Letter from Dr. Feingold
Greetings to all members of FAUS!
It is almost six years since the AMA meeting in New York (June 1973), where I made the first public announcement linking food additives to behavioral disturbances and learning disabilities (B-LD).
The numerous successful responses to dietary intervention reported from around the world have permitted us to make great progress in the face of a storm of doubt and criticism.
We now have experimental support that food dyes cause hyperactivity and learning disabilities (Swanson 1980; Shaywitz 1978) (get
We are now slowly but confidently broadening the base of involvement to include a variety of neurologic and neuromuscular disturbances, e.g., grand mal and petit mal epilepsy, psychomotor seizures, La Tourette syndrome, retardation, autism, the behavioral component of Down’s syndrome, enuresis (bedwetting), serous otitis, eye muscle involvement, and delinquency.
I have a report on the dietary management of juvenile delinquency which will appear in the International Journal of Offender Therapy and Comparative Criminology. A report on the dietary management of congenital nystagmus should appear this year.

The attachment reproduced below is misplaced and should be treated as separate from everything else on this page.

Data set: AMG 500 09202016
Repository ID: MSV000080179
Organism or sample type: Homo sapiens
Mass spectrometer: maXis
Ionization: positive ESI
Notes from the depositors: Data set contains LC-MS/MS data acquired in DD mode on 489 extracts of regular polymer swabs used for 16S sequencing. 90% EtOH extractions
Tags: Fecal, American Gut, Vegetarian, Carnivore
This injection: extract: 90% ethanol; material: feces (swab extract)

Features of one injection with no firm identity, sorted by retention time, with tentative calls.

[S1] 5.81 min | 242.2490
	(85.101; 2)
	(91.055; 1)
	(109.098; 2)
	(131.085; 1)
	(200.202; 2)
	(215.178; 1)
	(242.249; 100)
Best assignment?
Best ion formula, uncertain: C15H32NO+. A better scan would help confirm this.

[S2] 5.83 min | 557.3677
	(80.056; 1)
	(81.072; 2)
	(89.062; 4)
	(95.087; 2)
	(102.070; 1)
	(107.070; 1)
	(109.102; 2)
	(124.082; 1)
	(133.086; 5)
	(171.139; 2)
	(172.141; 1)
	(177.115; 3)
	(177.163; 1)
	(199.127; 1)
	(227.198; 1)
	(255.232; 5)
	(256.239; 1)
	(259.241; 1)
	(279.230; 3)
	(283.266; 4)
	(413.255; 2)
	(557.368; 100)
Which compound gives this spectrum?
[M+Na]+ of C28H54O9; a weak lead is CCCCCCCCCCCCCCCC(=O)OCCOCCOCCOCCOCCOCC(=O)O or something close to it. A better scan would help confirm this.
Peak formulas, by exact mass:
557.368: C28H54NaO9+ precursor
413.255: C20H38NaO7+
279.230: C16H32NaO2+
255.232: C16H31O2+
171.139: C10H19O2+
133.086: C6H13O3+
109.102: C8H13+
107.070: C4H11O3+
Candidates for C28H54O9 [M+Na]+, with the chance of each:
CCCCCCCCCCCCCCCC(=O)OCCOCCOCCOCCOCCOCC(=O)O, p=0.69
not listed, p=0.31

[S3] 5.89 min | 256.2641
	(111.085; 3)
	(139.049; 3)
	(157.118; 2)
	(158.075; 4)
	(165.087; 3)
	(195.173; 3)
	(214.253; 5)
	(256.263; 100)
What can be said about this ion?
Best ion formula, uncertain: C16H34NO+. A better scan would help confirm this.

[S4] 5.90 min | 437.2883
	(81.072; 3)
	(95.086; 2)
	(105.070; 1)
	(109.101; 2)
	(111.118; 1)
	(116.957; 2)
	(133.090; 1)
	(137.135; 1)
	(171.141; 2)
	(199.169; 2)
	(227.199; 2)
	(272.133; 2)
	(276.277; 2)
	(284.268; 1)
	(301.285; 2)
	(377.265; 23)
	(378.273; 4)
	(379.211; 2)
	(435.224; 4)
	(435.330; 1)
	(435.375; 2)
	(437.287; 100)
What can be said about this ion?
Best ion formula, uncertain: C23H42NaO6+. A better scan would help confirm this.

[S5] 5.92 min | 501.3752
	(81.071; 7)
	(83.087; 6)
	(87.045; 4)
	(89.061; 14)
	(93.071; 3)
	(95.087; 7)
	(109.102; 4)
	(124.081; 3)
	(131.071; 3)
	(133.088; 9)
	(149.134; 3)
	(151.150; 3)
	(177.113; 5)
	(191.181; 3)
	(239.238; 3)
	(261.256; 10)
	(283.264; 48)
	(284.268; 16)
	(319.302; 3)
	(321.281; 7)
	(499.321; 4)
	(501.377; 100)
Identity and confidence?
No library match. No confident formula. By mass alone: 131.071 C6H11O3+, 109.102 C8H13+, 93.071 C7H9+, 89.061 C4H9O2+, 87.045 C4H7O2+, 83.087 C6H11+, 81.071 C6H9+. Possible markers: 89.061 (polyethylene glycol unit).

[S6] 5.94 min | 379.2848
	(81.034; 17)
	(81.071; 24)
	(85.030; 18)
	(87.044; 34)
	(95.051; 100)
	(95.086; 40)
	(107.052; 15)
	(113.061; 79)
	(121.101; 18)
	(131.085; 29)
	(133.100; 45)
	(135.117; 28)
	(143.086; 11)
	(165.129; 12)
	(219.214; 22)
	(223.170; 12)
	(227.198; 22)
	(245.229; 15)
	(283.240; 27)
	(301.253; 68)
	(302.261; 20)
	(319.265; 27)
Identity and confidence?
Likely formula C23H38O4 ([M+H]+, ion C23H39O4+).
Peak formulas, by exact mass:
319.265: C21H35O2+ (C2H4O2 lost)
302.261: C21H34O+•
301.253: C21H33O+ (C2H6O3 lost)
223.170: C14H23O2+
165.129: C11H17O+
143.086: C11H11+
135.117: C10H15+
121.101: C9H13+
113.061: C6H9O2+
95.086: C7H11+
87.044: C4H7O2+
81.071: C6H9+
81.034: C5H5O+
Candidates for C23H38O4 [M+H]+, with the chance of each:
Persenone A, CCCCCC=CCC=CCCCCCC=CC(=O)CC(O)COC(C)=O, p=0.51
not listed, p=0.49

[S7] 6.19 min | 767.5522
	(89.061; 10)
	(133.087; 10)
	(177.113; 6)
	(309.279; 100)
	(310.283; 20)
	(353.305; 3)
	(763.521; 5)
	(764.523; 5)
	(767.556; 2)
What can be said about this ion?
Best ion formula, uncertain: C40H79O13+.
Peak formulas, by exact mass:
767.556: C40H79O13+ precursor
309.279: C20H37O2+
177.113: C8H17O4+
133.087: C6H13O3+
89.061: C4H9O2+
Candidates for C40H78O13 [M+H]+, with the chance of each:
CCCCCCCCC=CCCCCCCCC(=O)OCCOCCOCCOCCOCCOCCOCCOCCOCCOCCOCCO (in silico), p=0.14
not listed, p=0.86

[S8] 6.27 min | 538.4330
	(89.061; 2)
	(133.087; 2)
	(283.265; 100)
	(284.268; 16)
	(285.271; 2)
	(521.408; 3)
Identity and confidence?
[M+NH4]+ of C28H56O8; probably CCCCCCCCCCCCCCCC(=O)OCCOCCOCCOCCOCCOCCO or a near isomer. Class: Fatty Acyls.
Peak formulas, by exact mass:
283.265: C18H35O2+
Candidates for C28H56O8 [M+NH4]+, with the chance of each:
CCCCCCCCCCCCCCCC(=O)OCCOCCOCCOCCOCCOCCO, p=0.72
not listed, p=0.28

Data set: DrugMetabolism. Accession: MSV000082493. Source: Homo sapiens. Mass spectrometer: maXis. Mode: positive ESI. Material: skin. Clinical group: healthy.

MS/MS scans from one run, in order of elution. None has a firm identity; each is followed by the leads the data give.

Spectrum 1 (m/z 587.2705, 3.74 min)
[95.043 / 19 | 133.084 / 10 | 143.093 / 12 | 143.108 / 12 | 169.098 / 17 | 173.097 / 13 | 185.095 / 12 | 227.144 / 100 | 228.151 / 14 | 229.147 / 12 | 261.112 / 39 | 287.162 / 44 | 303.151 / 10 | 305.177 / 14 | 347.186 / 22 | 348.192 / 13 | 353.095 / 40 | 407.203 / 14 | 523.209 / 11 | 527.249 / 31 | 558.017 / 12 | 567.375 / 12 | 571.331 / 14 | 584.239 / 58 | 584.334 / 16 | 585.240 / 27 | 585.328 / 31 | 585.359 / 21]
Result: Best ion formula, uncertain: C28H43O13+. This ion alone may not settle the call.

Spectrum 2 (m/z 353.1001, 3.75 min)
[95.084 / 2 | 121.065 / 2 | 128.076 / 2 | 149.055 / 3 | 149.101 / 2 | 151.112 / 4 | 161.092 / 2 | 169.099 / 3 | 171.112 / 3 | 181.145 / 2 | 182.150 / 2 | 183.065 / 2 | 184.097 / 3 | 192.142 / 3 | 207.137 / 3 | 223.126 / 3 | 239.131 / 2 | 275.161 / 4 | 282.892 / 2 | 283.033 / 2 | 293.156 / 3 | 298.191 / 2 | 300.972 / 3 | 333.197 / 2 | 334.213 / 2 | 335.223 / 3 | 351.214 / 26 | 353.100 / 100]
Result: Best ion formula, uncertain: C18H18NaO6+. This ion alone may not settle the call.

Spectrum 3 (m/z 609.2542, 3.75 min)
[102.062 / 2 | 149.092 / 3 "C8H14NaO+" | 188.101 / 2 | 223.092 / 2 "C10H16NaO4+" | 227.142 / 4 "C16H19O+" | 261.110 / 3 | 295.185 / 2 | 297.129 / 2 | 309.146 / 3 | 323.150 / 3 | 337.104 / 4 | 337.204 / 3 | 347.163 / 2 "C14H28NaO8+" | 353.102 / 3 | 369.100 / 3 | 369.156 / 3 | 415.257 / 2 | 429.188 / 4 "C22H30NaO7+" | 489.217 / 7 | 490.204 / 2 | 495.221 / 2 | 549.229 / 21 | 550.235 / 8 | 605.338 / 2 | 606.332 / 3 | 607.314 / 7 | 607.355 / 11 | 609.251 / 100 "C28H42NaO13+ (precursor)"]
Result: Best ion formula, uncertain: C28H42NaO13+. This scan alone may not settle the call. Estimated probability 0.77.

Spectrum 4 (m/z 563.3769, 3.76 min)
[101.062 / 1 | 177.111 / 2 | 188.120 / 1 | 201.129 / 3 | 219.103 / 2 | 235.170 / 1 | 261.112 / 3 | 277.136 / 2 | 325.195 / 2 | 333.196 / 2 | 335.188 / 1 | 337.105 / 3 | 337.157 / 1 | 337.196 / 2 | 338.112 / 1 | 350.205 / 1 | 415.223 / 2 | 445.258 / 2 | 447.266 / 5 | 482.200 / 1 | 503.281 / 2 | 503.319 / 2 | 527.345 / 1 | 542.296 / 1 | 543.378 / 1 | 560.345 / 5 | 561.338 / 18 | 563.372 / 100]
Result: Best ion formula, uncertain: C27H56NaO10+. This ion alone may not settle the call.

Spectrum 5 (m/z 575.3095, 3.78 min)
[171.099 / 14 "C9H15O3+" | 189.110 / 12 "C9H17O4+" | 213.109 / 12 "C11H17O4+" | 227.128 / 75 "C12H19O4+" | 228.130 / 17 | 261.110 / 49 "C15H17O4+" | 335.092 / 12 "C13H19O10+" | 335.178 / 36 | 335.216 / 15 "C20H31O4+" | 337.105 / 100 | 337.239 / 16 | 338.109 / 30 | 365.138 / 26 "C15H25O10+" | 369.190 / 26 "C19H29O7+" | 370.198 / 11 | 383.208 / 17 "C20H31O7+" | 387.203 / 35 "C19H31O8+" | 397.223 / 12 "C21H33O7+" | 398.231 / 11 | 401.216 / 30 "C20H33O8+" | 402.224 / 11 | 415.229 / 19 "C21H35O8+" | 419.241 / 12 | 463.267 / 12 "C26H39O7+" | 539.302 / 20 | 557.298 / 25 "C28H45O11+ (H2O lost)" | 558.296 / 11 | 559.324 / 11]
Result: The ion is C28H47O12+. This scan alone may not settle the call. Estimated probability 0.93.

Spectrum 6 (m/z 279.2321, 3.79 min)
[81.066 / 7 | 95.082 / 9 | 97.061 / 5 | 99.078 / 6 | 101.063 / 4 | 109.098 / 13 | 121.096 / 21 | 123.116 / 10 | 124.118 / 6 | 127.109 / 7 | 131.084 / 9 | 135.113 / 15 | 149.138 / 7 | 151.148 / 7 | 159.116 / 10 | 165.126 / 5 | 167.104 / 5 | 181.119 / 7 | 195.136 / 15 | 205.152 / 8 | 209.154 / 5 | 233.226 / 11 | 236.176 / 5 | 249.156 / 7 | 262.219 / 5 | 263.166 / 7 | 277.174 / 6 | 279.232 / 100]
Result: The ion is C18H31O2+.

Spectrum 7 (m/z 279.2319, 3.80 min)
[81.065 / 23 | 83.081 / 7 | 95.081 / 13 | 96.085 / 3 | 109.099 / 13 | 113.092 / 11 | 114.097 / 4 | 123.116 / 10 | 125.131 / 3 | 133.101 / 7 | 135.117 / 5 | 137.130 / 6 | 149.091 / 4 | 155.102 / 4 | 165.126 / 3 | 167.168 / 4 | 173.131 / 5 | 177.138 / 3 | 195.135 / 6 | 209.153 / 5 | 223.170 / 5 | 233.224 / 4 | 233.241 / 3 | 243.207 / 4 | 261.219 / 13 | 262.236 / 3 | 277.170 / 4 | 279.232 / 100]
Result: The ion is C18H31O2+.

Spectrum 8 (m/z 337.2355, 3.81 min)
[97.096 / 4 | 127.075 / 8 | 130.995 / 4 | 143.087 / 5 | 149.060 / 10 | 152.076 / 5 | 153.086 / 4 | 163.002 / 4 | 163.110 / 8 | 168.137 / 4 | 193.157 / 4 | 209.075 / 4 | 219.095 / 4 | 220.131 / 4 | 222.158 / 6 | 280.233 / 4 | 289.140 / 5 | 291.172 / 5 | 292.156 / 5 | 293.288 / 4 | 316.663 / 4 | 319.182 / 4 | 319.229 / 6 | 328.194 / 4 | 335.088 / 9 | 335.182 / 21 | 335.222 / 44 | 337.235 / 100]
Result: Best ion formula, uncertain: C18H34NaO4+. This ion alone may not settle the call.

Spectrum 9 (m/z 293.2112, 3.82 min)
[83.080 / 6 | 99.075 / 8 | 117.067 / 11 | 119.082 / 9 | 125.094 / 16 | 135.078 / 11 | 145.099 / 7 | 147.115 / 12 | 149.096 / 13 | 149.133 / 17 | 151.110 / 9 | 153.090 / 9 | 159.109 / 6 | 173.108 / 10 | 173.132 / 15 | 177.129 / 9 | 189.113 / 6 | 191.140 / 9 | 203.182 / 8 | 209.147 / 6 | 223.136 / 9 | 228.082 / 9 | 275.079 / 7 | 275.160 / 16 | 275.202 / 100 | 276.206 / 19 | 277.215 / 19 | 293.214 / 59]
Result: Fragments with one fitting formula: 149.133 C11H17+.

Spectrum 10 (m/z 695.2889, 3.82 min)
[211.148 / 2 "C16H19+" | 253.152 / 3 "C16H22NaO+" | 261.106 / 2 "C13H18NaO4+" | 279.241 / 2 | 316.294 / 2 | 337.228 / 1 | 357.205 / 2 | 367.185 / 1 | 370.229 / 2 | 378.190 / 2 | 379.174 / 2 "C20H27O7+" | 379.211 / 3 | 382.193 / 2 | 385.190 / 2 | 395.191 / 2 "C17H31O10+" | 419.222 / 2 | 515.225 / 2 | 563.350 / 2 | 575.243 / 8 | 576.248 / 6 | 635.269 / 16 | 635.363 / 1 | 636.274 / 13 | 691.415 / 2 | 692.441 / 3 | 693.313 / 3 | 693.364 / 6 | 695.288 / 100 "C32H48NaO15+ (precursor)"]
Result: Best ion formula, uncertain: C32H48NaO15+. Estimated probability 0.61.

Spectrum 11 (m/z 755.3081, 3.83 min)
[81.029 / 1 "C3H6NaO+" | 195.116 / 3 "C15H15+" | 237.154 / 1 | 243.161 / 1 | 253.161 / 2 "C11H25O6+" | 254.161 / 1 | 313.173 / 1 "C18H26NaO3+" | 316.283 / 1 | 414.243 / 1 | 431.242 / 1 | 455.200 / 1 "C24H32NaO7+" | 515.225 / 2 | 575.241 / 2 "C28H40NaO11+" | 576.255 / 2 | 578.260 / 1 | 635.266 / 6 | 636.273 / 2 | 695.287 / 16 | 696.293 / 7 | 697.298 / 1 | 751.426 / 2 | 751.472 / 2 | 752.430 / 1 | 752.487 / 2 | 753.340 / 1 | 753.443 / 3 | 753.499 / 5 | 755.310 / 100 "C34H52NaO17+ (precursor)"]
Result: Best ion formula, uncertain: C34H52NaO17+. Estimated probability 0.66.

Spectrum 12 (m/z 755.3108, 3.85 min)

Much credit is due the many parents throughout the country who through personal sacrifice and dedication have shared their experience with others and brought a new life to many children and their families. I thank each of you for your participation and your contributions which made possible the worldwide awareness and recognition of our program.
I hope more parents will recognize it is important to become involved. Only through a broad base of involvement can we hope to influence the schools, industry and tovernment. Contact your local association and ask what you can do to help. With the support of everyone we must succeed.
The new cookbook will be published in early April. Hopefully,the book will be successful and provide the funds to place FAUS on a strong, secure foundation. With full-time personnel we shall be able to promote a broader participation of parents throughout the country, not only in nutrition but also school lunches and curricula, as well as juvenile delinquency and programs for prevention.
Ben F. Feingold, MD